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Chapter 4 Language


We are all philosophers. At some point in our lives we have asked the deepest questions it is possible for a human being to ask. Who are we? Where do we come from? Where are we going? What is the meaning of a life? Does time have an end? What is right action? What does it mean to be free? How should I act towards others? What is the meaning of death?

Since recorded history philosophers and religious teachers of all cultures have debated these questions. Some cultures have offered answers based on religion or mystical revelation. Others have created complex overarching systems of thought. Some philosophers answer these questions with yet other questions. Others seek closure and completeness and wish to create a single philosophic approach that will encompass all questions and all answers.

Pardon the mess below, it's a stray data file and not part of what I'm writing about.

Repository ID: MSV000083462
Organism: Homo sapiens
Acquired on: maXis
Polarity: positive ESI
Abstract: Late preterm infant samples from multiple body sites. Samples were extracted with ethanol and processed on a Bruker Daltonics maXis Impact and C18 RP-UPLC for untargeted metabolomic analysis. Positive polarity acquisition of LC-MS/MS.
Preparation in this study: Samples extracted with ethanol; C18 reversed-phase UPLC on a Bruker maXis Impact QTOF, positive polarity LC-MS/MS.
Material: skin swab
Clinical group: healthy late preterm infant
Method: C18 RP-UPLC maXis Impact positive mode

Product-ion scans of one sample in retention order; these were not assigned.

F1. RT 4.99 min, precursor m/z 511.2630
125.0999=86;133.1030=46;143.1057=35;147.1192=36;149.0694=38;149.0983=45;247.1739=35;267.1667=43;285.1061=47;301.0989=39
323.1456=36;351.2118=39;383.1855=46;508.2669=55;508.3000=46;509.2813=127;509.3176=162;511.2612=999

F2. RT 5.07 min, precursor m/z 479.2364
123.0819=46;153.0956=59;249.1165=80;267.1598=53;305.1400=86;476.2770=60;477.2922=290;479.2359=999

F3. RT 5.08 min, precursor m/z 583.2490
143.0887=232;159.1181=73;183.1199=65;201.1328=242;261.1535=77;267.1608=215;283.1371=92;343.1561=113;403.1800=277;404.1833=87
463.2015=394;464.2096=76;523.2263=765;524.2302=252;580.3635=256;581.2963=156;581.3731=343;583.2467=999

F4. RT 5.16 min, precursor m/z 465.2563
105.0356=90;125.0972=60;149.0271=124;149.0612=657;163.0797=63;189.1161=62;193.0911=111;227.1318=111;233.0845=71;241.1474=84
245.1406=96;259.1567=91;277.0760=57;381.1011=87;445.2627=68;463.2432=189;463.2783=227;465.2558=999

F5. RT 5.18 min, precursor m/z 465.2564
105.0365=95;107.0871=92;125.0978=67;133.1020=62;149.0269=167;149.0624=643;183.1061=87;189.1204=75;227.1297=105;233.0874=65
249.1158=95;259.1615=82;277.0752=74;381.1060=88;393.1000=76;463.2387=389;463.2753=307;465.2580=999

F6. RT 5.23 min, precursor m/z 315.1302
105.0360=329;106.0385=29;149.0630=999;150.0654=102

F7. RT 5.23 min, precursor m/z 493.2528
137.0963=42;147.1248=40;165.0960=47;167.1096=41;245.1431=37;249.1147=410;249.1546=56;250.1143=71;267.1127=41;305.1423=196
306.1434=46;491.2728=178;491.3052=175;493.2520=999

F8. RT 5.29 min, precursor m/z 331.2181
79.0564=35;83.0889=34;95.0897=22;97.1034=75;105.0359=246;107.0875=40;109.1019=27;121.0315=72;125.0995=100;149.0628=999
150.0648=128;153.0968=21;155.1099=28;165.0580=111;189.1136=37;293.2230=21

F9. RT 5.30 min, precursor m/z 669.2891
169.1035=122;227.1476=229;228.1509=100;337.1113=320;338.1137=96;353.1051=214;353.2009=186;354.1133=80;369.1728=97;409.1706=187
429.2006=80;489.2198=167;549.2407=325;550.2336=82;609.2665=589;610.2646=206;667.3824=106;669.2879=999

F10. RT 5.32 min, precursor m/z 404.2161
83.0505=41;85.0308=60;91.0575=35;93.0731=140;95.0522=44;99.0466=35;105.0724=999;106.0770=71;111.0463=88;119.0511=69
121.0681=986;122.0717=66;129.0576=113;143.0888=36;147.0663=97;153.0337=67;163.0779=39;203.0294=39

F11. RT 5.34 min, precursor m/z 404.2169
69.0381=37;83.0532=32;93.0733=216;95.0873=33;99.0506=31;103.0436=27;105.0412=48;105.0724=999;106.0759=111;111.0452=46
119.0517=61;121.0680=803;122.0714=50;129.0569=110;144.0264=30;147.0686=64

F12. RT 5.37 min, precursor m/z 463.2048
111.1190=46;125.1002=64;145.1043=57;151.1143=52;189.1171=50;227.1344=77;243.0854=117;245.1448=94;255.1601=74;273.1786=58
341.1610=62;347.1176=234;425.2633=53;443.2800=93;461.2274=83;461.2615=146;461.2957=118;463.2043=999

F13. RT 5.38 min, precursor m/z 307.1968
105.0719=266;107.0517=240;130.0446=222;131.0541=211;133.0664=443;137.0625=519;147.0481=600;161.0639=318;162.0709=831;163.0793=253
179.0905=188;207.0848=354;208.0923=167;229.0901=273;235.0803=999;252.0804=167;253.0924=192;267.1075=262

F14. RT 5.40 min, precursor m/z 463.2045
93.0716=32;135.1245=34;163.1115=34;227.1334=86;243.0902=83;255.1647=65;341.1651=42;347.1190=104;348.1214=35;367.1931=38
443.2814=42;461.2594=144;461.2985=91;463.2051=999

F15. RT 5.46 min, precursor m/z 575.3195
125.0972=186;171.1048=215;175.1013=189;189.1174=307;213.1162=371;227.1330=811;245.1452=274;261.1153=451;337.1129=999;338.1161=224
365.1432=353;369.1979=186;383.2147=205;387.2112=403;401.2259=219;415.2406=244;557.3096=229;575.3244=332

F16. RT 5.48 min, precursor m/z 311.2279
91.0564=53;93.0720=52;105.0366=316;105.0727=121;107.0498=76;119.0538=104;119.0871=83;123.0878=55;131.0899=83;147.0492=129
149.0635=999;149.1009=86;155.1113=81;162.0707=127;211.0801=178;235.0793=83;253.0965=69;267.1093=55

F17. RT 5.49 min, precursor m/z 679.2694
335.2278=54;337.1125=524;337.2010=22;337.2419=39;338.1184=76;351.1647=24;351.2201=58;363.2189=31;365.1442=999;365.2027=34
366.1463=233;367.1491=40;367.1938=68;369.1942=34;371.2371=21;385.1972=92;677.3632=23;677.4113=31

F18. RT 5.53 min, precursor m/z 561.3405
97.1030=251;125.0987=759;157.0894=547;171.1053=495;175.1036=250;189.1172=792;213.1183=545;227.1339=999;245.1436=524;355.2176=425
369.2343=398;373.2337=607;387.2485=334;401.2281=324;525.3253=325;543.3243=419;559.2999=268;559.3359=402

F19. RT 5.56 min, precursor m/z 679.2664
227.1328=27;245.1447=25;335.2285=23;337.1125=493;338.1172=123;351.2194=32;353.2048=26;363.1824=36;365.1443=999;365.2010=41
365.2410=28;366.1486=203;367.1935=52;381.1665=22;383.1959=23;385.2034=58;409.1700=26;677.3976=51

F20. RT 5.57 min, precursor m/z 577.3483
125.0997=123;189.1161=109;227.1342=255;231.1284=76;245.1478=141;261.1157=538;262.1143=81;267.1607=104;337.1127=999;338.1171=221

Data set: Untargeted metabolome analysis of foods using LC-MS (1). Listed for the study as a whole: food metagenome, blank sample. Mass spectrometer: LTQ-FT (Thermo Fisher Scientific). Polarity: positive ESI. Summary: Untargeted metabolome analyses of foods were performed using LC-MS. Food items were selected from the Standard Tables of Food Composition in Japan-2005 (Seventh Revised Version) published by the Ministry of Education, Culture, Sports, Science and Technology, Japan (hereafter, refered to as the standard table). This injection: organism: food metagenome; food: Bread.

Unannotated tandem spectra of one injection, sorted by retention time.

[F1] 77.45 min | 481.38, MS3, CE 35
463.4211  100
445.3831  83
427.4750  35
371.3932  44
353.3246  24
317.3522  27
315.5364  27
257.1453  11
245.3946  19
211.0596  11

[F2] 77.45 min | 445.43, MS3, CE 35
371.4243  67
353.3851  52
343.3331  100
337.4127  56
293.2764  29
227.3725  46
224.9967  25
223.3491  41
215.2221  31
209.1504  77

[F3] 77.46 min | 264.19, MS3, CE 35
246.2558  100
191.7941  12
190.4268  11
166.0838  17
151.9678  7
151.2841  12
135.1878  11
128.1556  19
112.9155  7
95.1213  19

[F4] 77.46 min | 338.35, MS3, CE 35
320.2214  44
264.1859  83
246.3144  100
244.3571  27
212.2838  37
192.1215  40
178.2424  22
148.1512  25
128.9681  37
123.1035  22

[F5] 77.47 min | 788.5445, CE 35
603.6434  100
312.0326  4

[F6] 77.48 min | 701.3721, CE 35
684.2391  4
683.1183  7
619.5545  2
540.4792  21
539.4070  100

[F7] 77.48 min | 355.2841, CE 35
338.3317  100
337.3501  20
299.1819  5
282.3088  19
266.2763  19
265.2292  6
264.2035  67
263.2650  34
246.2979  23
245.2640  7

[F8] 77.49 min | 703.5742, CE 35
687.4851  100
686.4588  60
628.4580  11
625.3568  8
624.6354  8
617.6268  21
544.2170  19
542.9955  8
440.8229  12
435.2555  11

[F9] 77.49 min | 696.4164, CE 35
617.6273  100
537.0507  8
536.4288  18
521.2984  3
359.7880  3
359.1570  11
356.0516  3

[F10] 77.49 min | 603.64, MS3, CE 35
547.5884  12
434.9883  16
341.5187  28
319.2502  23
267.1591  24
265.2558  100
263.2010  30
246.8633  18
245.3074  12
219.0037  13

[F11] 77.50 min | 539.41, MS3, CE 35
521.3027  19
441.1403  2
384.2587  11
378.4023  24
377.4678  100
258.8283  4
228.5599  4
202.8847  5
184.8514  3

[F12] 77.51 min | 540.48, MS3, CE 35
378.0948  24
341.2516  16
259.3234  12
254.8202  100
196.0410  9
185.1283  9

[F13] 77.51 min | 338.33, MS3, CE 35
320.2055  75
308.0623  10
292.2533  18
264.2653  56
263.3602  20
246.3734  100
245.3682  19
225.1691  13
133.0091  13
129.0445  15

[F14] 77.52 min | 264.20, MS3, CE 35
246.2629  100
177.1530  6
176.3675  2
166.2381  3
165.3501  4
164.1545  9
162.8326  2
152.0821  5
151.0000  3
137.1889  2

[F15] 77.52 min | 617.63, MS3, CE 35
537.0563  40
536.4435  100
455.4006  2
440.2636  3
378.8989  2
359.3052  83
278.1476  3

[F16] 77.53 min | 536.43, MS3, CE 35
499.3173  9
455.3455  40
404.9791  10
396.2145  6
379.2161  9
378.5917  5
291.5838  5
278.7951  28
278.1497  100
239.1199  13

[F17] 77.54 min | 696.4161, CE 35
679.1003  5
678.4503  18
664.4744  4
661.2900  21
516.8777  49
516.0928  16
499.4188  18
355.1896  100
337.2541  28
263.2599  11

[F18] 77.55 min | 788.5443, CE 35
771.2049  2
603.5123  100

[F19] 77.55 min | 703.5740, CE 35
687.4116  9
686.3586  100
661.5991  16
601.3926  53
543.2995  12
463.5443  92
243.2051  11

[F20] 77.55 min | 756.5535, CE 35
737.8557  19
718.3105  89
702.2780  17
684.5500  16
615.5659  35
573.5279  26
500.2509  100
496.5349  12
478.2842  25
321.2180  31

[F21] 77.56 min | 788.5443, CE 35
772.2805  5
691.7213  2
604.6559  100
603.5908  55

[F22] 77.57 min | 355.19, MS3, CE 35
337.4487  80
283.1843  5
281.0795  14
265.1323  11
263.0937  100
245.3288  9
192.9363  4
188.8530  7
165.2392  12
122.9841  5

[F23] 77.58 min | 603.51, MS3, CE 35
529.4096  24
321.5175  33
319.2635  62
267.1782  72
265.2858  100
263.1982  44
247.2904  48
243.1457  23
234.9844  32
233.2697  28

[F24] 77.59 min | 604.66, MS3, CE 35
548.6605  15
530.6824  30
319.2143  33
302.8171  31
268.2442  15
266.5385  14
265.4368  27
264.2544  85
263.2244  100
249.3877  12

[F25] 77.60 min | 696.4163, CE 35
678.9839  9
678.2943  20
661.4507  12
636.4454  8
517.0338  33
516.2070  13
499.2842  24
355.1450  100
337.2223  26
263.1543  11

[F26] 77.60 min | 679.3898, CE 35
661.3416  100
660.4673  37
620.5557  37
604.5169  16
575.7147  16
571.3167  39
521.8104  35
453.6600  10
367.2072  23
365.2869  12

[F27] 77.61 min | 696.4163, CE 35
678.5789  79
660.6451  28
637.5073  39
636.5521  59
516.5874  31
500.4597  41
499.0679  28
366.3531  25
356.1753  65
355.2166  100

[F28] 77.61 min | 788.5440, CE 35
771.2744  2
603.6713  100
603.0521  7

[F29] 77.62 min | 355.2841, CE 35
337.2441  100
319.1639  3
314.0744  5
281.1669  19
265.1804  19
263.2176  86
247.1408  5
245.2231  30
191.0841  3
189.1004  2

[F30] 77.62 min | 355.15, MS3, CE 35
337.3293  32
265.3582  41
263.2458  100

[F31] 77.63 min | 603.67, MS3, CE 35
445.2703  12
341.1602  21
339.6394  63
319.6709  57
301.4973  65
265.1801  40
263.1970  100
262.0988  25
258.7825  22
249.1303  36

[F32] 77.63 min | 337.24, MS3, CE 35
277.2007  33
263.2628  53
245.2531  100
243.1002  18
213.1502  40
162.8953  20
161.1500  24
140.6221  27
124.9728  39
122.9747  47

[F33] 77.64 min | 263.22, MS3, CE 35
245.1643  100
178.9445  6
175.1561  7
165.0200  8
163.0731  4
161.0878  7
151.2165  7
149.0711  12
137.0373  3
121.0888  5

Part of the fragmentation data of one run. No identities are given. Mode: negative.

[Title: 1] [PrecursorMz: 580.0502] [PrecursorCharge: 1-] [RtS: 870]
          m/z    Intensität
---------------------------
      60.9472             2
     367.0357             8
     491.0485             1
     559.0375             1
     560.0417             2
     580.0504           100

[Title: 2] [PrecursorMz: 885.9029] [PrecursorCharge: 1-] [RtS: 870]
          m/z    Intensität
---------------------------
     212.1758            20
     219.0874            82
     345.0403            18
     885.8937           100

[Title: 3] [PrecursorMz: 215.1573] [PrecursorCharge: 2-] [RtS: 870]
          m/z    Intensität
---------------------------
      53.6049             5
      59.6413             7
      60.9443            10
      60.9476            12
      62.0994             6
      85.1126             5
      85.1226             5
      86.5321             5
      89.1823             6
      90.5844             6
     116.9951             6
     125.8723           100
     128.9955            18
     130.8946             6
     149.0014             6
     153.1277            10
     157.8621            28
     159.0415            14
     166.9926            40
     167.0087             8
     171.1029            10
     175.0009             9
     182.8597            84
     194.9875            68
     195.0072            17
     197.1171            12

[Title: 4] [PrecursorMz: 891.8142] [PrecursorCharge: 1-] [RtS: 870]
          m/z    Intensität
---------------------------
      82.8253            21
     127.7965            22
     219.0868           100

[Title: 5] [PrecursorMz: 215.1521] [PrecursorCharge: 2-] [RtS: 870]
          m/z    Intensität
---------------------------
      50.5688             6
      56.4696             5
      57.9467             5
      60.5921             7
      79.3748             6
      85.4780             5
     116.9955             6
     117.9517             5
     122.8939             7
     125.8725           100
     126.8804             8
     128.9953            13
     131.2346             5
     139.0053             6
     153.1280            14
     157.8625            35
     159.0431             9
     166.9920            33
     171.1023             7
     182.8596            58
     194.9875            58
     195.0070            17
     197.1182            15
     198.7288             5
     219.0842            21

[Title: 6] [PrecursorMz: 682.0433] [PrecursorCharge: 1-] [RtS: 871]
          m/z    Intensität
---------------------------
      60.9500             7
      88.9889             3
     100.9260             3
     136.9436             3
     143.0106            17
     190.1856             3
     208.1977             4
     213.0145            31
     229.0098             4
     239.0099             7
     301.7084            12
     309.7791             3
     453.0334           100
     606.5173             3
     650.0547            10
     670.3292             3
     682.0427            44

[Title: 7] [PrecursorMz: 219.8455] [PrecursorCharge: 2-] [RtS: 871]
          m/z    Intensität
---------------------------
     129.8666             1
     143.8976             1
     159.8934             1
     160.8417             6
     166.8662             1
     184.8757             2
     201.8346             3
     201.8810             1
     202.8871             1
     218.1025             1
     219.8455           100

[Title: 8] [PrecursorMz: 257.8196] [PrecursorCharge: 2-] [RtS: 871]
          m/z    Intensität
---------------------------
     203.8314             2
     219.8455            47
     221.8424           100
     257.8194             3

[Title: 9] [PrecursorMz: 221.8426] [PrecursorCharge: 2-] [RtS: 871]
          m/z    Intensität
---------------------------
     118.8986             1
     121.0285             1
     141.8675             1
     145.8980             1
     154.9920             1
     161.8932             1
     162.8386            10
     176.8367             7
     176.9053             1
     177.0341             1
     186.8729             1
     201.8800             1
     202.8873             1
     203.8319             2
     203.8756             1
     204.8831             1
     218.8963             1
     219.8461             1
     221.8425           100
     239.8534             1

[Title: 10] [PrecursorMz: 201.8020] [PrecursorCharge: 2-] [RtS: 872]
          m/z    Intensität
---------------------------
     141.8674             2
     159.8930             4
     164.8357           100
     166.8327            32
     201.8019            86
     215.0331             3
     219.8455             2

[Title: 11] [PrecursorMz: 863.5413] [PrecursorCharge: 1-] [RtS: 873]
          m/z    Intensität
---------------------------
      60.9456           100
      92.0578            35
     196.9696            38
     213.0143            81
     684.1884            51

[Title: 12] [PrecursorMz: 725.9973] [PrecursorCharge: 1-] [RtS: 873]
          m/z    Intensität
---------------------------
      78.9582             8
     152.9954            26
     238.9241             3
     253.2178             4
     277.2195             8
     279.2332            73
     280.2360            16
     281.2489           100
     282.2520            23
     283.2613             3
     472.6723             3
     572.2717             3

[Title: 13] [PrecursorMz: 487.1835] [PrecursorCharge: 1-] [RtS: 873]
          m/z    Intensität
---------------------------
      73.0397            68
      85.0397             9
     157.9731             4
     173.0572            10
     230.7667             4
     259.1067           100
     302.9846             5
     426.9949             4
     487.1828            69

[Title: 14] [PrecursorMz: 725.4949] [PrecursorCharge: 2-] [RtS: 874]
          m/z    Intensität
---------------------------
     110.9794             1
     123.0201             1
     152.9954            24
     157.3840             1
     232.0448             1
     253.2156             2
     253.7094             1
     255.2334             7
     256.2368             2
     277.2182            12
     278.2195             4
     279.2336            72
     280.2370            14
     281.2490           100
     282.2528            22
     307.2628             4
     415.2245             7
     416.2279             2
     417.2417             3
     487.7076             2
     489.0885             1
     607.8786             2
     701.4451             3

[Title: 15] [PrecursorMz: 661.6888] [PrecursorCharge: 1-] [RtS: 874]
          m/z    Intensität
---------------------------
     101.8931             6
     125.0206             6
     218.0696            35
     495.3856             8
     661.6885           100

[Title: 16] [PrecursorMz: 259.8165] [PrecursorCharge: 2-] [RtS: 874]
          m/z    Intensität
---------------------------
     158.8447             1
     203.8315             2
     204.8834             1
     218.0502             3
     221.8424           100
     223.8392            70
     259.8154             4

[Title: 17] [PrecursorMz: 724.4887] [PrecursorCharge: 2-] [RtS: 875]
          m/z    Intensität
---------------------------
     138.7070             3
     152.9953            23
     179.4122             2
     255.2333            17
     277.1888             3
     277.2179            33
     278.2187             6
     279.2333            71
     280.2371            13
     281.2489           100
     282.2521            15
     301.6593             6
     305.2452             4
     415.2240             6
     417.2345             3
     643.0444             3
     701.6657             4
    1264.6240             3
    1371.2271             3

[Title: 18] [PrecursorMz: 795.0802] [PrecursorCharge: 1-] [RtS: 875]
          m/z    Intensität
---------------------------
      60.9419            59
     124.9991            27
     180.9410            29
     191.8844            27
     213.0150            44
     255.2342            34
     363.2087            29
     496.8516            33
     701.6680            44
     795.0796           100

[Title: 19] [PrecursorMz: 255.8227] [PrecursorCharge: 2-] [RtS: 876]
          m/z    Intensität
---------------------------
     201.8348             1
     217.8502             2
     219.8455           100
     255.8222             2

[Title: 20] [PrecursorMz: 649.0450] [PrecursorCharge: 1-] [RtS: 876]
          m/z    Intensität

Some religious and philosophical systems deal in poetic images as they seek to express the transcendent. Others, particularly in the West, espouse the goals of clarity and directness. On the other hand some philosophical writings become dense and convoluted as philosophers attempt to express the ineffable in words and force language into tasks for which it is not normally adapted.

And thus we arrive at another great question. How is it possible to say something that means something? How do we make sense of the world when we speak about it? How can we communicate the essence of what we feel and think about the world? How can we speak in ways that are not misunderstood? What is the correct way to use language?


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